What to Expect During Closing

Central Virginia Home Closing Process

Central Virginia Home Closing Process

For buyers, having their offer on a home accepted is a happy time—a major milestone achieved. For sellers, it’s something else ... a relief.

Both buyers and sellers come into the process with their own expectations. Though a lot of attention focuses on the buyer, sellers have important timelines and goals they are trying to reach. It’s frustrating for parties on either side when the process takes longer than planned.

Now, it’s done—you’ve gotten a great offer, you’ve accepted ... there’s just one more thing.


Closing, also called completion or settlement, is the last step. Closing formally takes place a few weeks after the buyer’s offer is accepted; the seller transfers ownership on the closing date. Though it’s rare, the buyer can still back out until the closing process is complete.

So, what happens between now and then?

  • Get Repairs Done
    If a buyer’s offer is contingent on repairs, it’s crucial to make sure they’re complete before time runs out. If this is a concern and time is tight, sellers can choose to lower the asking price to reflect expected costs—but it’s usually less expensive to do the work. It’s easy to put these things off until the last minute, so don’t be tempted. Ideally, get done a week or so early.

  • Do the Final Walkthrough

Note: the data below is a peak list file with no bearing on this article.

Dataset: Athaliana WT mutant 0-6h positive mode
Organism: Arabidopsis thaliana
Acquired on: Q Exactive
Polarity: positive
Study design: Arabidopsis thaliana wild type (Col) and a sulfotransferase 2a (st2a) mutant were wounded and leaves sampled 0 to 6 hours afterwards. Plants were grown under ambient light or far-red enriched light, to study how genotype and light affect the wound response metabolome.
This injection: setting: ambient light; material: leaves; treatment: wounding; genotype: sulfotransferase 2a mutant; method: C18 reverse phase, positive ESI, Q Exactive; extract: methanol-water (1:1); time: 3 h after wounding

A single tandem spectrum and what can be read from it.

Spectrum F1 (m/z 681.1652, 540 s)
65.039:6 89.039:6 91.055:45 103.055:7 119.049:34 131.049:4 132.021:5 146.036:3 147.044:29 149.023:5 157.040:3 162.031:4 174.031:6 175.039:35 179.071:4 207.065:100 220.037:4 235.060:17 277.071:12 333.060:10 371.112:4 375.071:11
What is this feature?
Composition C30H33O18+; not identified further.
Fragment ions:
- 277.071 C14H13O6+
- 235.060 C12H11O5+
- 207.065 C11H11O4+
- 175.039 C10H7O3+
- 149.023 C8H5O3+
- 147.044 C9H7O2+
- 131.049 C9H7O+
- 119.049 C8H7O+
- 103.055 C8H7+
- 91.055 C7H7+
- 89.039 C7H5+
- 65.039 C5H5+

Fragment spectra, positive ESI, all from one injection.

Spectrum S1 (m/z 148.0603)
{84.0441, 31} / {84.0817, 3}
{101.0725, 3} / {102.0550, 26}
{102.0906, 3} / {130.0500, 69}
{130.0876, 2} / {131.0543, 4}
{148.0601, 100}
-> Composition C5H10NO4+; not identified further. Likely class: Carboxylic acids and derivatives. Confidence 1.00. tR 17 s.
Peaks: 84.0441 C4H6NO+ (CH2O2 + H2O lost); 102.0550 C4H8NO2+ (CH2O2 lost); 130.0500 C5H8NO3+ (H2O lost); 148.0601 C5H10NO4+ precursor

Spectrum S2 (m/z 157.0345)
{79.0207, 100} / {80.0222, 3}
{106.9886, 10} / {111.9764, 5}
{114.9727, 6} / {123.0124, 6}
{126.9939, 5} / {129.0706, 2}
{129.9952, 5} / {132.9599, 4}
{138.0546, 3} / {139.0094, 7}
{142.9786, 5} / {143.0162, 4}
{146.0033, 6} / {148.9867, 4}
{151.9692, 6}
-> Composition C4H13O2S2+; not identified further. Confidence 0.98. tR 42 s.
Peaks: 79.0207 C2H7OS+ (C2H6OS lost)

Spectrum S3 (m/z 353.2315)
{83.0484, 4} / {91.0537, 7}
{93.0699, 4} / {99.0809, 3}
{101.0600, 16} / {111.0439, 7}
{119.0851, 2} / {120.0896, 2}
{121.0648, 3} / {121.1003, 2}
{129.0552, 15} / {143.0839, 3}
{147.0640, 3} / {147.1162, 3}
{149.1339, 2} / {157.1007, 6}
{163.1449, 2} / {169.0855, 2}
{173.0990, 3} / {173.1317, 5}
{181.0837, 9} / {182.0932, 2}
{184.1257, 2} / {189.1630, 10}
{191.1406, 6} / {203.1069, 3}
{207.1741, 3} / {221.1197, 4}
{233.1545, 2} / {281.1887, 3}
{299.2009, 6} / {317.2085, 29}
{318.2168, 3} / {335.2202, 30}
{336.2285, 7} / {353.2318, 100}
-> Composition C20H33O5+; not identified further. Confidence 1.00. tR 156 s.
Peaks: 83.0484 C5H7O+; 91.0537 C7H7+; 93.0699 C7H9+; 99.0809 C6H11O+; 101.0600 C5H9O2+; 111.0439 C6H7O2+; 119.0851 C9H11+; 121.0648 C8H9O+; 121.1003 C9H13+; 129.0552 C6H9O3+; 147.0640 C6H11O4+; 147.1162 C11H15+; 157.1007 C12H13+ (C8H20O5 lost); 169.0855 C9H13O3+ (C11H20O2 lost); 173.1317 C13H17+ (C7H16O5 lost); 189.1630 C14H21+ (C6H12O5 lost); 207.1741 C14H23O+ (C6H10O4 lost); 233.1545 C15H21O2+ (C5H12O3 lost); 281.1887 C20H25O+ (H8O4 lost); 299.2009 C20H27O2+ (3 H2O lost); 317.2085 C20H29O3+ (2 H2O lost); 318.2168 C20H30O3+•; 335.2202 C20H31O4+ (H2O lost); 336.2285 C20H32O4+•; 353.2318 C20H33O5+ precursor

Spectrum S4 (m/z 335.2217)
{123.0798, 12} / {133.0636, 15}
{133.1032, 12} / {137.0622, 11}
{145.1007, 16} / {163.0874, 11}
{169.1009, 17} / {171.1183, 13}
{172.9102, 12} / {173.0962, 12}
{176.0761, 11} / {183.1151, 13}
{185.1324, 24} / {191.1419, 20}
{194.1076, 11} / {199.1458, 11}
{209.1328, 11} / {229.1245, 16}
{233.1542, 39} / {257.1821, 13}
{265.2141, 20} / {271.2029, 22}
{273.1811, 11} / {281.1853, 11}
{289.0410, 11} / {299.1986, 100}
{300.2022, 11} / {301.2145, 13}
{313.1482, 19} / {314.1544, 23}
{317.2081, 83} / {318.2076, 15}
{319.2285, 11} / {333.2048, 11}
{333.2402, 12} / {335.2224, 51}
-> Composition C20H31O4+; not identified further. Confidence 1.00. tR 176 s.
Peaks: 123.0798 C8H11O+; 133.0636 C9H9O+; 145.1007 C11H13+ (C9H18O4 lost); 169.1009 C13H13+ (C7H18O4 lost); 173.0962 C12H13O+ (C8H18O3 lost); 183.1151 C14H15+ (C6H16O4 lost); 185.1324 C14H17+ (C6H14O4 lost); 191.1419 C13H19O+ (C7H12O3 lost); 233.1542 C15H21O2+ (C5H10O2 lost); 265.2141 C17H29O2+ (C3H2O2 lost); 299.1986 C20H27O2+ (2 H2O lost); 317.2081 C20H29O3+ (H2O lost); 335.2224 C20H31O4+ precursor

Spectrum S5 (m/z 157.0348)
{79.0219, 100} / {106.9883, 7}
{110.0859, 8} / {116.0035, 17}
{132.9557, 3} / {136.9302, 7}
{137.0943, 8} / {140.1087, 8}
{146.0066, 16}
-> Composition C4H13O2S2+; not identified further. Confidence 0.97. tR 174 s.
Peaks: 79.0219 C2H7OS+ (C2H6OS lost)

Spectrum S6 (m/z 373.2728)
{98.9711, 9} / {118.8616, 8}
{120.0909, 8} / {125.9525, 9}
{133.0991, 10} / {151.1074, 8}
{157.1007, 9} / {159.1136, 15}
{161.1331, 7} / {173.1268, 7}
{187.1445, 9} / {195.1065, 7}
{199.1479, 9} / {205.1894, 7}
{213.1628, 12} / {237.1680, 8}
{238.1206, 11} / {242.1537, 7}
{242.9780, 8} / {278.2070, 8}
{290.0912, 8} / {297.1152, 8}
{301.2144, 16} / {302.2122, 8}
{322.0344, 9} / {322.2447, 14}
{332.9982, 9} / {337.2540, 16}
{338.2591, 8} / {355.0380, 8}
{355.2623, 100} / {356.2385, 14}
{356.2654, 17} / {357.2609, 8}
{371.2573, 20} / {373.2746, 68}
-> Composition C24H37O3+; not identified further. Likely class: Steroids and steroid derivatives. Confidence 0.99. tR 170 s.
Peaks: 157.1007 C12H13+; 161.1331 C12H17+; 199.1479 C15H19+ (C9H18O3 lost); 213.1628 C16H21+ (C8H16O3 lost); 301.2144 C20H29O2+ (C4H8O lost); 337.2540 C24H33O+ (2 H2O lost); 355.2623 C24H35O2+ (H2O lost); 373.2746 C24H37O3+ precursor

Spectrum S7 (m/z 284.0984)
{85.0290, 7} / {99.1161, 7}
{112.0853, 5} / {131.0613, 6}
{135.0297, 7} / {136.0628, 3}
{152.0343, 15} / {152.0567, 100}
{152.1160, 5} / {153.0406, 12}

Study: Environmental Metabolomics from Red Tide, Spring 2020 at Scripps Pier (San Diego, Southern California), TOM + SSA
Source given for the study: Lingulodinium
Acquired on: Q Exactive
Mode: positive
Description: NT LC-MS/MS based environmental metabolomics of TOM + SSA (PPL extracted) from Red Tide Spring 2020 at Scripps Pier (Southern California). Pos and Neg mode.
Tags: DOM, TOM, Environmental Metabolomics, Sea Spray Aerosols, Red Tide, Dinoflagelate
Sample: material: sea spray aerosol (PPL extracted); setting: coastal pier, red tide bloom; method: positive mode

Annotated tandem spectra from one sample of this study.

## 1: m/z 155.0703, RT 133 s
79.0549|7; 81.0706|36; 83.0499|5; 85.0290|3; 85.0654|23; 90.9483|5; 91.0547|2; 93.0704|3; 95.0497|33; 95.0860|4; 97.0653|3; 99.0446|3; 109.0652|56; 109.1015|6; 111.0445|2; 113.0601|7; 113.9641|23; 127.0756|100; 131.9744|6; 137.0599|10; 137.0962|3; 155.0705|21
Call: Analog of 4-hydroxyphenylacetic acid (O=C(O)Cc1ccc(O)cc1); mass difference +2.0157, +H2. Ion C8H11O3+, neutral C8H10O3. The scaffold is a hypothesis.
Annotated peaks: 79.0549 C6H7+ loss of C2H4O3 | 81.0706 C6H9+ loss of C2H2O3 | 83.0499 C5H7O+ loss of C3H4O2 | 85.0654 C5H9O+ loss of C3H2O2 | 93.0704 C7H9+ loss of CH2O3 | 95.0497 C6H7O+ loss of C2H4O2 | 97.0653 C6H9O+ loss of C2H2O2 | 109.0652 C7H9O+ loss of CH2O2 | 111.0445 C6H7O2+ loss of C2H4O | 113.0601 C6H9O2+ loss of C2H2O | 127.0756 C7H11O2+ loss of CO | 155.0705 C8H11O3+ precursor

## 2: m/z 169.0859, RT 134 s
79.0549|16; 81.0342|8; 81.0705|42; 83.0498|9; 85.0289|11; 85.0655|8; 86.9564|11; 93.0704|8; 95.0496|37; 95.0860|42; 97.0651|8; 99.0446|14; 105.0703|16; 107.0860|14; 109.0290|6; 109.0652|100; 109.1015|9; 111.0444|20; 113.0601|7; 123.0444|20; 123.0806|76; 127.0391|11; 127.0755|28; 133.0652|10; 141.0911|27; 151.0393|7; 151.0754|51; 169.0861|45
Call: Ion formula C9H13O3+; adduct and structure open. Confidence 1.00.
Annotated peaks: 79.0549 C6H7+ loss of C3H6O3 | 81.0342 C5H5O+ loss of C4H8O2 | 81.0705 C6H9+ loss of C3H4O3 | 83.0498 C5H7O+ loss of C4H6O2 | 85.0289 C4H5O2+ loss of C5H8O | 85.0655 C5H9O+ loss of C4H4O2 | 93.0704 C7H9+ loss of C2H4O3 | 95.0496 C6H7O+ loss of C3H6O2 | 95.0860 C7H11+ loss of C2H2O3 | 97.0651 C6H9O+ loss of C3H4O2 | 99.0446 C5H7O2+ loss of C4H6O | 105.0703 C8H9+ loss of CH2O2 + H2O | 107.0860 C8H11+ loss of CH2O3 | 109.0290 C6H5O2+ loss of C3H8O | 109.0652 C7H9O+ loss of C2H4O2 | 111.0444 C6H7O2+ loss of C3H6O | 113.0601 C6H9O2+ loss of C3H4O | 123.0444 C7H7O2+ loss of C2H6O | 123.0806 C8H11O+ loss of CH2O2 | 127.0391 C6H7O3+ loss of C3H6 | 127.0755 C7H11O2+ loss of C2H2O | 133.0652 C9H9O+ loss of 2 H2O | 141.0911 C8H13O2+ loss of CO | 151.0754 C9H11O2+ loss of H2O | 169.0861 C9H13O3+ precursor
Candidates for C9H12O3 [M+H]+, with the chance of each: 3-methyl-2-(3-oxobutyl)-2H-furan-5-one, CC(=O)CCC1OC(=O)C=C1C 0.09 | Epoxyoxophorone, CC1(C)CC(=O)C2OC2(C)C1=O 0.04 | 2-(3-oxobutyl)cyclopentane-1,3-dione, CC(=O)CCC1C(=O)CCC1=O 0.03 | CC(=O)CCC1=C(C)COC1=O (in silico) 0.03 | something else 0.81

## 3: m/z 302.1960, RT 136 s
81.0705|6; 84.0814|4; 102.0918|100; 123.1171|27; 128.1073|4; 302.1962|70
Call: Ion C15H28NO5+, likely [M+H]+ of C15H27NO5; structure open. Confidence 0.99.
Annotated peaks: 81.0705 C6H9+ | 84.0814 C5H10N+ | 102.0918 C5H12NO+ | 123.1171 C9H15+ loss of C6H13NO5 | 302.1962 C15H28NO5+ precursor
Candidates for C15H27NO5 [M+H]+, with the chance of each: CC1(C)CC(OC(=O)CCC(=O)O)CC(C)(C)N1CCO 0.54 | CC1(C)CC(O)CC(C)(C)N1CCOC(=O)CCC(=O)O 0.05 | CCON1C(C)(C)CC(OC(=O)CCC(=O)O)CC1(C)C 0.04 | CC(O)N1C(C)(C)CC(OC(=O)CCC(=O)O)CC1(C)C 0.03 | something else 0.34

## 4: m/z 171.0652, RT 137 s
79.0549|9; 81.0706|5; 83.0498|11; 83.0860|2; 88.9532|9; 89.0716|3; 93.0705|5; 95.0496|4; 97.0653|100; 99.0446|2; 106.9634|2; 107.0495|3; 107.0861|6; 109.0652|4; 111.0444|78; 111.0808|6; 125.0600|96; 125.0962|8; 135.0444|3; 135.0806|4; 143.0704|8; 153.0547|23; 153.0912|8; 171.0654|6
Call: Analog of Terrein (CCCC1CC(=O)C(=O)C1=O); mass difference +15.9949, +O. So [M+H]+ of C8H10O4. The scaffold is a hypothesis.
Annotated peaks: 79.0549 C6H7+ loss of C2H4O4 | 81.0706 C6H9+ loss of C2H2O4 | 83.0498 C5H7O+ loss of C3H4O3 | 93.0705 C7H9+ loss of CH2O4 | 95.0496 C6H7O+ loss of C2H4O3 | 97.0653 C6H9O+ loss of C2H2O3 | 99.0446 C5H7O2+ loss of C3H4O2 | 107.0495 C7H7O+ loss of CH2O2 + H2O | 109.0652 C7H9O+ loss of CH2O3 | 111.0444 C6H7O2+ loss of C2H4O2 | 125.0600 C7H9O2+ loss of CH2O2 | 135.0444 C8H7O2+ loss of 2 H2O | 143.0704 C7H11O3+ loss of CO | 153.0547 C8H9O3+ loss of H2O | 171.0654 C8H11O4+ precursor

About 24 hours before the closing date, the buyer and their agent will do a last sweep of the home. It is considered polite for the seller to be away from the property for this process—it only takes about half an hour in most cases. Although some buyers may get finicky, most are just checking to be sure all agreed-upon repairs are done and nothing new has cropped up.

    If there is a problem, closing can be delayed—but most buyers aren’t willing to go quite that far. Since documents are already drawn up, it’s not always possible to change the final price to sweeten the pot. Things like furniture, appliances, and gift cards may enter the transaction at the last moment.

  • Perform the Closing
    Once you’ve gotten to this point, closing is as simple as signing a few—okay, several documents. Both the buyer and the seller need to be present for the final signatures. It can be a bit dull and may take a few hours to complete. The buyer has the chance to negotiate further, but this is very rare.

    It’s easy to feel your eyes glazing over when the time comes to read, and then re-read all those real estate documents. The most important document to keep track of is the settlement statement. It is the official record of the money you’re making on the sale plus all tax implications.

    If anything here doesn’t look right, be sure to point out discrepancies to your attorney and real estate agent. Once everything is signed, there’s no going back, so it’s best to be sure.

    Most closings take place without any last-minute drama, especially if the final walkthrough of the home showed nothing unusual. Still, it is possible for negotiations to take place all the way up to the signing. Small changes can take place without much fuss, but if the buyer wants to amend the terms, it will mean putting the closing date off. The final decision rests with you.

Thinking about selling your home? Contact Napier ERAour real estate agents make it easy!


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